Santorum and Gingrich are vying to oust the other to become the sole conservative challenger to the more moderate Romney as the campaign heads into a series of contests in coming weeks including major states such as Illinois, Louisiana, Maryland and Wisconsin.

    Gingrich insisted Sunday he was in the campaign for the long haul, despite calls from Santorum backers for him to drop out so that conservative voters can coalesce around one candidate.

    So far, Gingrich has won two Southern states -- South Carolina and Georgia -- in a strategy focused on building a Deep South stronghold.

    Santorum's Super Tuesday victory in Tennessee dented Gingrich's plan, and a Gingrich spokesman said last week the candidate had to win both Alabama and Mississippi on Tuesday to remain credible. Gingrich, however, sounded intent on dispelling that notion Sunday.

    "I think we'll win both," he told "Fox News Sunday," adding that he started from behind but "I think we're probably polling ahead in both states right now."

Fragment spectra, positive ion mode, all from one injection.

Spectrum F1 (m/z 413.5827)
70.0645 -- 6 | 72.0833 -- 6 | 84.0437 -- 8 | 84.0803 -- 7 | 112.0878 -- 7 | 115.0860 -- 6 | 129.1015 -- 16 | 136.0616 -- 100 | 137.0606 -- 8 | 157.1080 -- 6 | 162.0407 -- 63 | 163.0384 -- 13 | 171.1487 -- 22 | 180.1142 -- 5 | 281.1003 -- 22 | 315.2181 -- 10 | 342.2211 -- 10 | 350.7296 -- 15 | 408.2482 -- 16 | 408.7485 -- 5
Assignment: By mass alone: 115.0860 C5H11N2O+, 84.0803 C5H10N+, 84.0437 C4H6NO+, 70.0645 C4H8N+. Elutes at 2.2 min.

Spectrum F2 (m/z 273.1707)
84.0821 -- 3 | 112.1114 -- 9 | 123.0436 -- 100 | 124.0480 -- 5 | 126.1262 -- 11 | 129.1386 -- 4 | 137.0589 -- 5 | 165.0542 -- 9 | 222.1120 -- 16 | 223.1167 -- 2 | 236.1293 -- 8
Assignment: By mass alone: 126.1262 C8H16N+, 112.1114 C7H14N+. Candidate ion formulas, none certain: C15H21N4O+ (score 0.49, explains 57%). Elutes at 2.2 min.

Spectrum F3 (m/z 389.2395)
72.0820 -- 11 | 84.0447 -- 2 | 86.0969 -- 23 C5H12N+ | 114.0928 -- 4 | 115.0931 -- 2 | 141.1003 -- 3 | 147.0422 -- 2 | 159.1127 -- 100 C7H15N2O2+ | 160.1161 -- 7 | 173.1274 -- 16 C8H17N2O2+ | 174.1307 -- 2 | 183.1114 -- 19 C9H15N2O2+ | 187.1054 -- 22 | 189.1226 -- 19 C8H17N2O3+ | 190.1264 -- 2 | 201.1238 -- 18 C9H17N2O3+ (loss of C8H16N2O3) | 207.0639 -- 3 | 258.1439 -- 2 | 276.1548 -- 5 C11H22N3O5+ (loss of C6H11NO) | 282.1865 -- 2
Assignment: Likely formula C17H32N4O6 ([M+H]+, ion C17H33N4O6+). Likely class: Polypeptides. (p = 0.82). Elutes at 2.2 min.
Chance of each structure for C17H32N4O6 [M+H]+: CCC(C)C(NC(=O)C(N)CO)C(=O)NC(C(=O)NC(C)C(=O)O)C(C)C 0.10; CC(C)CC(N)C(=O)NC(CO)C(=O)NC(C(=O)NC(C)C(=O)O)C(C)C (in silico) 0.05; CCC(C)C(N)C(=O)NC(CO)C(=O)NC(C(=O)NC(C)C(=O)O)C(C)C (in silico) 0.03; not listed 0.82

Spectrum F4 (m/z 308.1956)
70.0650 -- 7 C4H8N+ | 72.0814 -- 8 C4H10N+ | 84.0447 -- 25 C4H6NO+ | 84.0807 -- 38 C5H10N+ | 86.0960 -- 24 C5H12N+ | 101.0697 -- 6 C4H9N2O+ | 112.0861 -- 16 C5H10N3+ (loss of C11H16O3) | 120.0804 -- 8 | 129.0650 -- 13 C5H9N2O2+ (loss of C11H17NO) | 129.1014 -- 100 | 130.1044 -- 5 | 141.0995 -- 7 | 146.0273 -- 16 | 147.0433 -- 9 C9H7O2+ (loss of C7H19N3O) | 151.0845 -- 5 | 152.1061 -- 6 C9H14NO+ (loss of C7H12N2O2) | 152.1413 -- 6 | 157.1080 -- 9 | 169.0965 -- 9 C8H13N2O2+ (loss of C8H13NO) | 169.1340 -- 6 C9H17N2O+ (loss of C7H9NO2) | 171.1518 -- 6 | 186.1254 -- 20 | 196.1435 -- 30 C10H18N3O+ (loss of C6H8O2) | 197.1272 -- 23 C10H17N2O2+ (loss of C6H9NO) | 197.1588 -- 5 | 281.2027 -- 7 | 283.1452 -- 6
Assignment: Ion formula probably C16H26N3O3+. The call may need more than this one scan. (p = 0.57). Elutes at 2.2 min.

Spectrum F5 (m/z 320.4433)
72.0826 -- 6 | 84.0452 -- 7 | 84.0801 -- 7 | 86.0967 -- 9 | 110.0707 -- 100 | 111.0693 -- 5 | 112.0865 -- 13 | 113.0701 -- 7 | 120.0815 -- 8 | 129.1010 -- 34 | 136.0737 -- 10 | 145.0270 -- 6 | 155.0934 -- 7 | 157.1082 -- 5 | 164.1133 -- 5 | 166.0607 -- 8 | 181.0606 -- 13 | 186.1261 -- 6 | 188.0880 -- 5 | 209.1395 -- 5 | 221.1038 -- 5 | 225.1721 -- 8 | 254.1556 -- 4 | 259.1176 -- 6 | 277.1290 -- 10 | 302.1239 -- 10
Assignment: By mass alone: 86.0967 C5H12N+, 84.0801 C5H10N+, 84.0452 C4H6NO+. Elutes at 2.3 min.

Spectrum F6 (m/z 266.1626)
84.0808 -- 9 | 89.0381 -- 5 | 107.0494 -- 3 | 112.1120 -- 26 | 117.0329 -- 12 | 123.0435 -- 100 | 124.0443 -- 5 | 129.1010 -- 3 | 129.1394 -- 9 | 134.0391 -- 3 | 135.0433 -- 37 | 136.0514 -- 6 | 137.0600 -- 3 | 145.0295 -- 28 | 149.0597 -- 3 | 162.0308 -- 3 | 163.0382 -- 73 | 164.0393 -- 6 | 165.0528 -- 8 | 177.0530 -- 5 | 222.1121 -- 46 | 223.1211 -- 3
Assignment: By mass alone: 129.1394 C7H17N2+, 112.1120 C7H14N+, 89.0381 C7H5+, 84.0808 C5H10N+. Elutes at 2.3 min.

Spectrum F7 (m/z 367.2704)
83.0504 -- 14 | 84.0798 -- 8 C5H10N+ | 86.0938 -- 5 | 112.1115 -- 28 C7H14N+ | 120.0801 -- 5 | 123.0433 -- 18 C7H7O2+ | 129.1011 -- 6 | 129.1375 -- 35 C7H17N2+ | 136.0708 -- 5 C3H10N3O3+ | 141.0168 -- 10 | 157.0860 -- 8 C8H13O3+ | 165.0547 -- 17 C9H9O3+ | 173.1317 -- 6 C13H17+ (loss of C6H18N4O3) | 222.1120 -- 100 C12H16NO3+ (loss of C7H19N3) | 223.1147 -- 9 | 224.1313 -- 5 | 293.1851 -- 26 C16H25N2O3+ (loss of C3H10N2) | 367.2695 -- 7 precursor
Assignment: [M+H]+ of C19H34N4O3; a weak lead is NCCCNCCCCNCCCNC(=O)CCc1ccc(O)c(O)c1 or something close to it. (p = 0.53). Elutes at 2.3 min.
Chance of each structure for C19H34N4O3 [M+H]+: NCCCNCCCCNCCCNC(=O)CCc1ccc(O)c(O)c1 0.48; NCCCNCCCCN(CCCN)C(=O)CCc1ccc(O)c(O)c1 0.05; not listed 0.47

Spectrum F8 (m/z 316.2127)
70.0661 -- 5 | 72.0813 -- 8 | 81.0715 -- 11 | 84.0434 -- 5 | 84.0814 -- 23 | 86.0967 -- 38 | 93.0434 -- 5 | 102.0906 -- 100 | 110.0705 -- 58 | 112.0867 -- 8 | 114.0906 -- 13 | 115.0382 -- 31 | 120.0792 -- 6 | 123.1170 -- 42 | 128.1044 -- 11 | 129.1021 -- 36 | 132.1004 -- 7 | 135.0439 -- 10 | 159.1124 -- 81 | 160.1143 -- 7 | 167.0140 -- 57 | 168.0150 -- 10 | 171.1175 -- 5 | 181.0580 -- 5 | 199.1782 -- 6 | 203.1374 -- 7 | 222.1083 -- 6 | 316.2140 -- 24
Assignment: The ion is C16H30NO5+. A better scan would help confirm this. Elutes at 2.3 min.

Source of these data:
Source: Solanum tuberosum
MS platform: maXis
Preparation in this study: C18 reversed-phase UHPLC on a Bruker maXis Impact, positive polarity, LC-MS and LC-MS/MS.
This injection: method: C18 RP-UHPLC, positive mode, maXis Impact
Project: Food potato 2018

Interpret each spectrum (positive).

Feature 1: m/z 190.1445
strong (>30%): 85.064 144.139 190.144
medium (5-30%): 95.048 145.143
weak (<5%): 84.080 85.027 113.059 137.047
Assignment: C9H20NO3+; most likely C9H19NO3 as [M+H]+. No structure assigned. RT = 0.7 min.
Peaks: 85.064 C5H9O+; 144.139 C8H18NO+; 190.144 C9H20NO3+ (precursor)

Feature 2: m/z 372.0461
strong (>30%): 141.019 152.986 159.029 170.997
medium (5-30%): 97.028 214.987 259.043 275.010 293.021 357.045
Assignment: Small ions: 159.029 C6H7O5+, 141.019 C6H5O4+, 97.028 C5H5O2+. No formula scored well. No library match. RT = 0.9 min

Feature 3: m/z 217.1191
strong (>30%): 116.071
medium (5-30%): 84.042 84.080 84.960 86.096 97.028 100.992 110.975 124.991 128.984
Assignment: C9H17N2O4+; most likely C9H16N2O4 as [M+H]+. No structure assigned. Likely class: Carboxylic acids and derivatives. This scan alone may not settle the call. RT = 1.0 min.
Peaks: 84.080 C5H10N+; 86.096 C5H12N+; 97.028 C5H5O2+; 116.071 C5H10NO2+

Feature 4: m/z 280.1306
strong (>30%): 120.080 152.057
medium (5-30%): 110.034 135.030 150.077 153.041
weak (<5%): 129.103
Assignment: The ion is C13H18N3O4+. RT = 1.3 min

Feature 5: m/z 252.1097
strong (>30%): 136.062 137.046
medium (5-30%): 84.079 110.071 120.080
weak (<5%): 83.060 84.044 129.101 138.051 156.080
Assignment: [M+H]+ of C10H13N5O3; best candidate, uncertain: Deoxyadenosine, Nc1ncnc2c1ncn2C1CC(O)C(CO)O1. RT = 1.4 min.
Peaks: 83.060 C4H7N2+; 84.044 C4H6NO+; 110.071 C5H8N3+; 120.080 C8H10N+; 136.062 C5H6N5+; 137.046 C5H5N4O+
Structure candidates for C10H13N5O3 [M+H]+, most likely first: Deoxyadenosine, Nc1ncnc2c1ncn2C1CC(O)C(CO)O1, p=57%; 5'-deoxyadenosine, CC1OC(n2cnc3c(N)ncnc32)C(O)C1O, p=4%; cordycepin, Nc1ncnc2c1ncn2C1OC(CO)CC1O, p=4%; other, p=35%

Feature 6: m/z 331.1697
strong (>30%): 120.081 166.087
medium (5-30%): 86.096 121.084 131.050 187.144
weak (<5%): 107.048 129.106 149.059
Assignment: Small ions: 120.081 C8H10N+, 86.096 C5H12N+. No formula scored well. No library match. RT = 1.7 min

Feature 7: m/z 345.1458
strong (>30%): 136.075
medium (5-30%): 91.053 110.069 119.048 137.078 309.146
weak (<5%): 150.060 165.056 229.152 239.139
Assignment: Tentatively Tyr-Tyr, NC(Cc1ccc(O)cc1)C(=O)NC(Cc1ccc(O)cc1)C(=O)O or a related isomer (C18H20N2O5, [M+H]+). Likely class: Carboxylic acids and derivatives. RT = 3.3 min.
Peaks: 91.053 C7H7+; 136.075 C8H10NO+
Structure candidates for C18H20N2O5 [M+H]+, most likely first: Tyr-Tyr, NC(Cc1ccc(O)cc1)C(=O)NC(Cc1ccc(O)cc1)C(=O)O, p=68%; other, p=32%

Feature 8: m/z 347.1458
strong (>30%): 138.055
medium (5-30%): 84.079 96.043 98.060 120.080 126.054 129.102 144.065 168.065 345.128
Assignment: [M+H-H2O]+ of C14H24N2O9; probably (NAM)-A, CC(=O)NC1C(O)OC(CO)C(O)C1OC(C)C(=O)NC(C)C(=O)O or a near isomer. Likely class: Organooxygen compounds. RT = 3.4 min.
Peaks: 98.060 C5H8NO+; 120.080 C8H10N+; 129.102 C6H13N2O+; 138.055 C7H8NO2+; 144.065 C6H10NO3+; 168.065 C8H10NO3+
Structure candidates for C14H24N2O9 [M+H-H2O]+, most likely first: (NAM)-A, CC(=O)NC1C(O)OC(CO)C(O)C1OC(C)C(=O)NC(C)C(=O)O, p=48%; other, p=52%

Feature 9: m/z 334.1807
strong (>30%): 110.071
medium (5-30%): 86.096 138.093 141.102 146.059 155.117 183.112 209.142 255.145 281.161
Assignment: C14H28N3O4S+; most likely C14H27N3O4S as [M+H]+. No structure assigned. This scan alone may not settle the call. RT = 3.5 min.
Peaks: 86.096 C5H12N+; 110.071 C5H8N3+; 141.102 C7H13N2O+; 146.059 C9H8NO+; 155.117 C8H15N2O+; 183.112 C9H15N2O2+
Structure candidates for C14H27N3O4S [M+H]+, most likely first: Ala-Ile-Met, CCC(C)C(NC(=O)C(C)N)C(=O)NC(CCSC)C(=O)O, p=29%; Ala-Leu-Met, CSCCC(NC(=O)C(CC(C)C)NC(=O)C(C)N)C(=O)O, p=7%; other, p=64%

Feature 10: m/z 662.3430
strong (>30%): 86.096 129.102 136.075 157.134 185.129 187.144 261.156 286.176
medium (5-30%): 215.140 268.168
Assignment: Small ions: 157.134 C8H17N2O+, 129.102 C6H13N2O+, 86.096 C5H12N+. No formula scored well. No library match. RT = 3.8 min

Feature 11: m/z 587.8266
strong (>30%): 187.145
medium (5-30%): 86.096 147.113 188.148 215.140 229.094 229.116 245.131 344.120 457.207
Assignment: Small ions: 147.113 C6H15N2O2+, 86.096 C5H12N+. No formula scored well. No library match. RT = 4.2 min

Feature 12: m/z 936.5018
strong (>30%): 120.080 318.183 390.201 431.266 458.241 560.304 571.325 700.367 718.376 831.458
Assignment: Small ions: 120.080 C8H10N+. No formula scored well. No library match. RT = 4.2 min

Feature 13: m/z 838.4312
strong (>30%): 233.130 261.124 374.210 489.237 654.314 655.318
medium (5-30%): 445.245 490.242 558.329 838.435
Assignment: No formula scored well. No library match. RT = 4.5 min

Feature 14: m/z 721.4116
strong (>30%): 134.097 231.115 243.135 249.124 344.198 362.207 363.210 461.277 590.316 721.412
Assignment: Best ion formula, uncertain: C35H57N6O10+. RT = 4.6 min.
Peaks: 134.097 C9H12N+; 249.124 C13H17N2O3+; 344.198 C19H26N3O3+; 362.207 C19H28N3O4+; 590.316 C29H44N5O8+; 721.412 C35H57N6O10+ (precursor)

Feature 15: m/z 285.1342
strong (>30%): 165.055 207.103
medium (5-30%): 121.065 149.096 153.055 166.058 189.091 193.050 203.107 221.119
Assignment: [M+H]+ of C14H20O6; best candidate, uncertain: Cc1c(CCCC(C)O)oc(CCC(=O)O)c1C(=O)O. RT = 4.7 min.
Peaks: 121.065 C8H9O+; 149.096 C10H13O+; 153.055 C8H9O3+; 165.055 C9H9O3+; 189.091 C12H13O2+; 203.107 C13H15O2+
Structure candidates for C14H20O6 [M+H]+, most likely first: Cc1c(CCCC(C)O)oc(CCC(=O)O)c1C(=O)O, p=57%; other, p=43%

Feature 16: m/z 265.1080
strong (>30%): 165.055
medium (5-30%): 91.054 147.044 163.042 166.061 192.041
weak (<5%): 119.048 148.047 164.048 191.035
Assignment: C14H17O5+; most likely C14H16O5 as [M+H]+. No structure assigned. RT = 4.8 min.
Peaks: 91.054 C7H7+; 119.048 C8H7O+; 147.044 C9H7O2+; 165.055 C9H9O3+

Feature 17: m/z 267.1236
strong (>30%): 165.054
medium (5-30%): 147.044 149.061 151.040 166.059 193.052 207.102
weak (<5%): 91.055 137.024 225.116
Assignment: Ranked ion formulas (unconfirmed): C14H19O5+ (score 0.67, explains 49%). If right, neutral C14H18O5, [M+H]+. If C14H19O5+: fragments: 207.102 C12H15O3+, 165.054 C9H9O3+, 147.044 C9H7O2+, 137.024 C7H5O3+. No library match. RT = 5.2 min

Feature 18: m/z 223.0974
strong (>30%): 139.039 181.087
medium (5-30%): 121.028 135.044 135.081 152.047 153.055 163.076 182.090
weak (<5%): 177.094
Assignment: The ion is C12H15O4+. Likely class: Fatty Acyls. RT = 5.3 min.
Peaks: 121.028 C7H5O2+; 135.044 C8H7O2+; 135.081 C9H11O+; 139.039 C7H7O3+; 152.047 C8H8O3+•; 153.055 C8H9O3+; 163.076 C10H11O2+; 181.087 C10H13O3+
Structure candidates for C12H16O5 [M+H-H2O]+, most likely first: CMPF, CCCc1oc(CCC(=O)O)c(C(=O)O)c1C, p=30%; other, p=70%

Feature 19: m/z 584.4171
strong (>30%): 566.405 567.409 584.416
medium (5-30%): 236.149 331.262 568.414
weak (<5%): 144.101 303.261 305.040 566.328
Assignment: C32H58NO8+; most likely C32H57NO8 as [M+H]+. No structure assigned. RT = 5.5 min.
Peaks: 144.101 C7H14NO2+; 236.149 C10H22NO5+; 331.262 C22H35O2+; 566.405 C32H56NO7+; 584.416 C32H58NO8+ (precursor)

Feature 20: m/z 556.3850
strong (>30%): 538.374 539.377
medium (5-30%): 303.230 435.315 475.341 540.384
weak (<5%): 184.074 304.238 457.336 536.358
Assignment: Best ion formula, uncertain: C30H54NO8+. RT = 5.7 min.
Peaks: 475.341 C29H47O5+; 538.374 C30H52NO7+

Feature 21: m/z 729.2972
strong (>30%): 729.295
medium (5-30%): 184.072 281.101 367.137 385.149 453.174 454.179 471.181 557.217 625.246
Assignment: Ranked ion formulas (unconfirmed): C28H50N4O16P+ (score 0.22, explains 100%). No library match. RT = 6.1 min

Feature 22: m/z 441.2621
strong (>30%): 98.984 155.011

Later on the CBS program "Face the Nation," Gingrich sounded less certain of a double victory but equally determined to remain in the race well beyond Tuesday.

    "We're going to get a lot of delegates in both Mississippi and Alabama, and I think the odds are pretty good that we'll win them," Gingrich said, later adding that he was "committed to going all the way to Tampa" for the Republican convention in Florida in August.

    An American Research Group survey last week of likely Republican primary voters in Mississippi showed Gingrich with 35% support to 31% for Romney, 20% for Santorum and 7% for Paul. The poll's four percentage-point sampling error meant Gingrich and Romney were in a statistical tie.

    Gingrich is focusing his campaign on energy policy, complaining that Obama is bowing to foreign oil suppliers such as Saudi Arabia and the environmental lobby by not fully exploiting U.S. oil reserves.

    He also took aim at Santorum on Sunday, saying on CBS that the former Pennsylvania senator was part of big spending in Congress while Gingrich's record involved balancing the budget.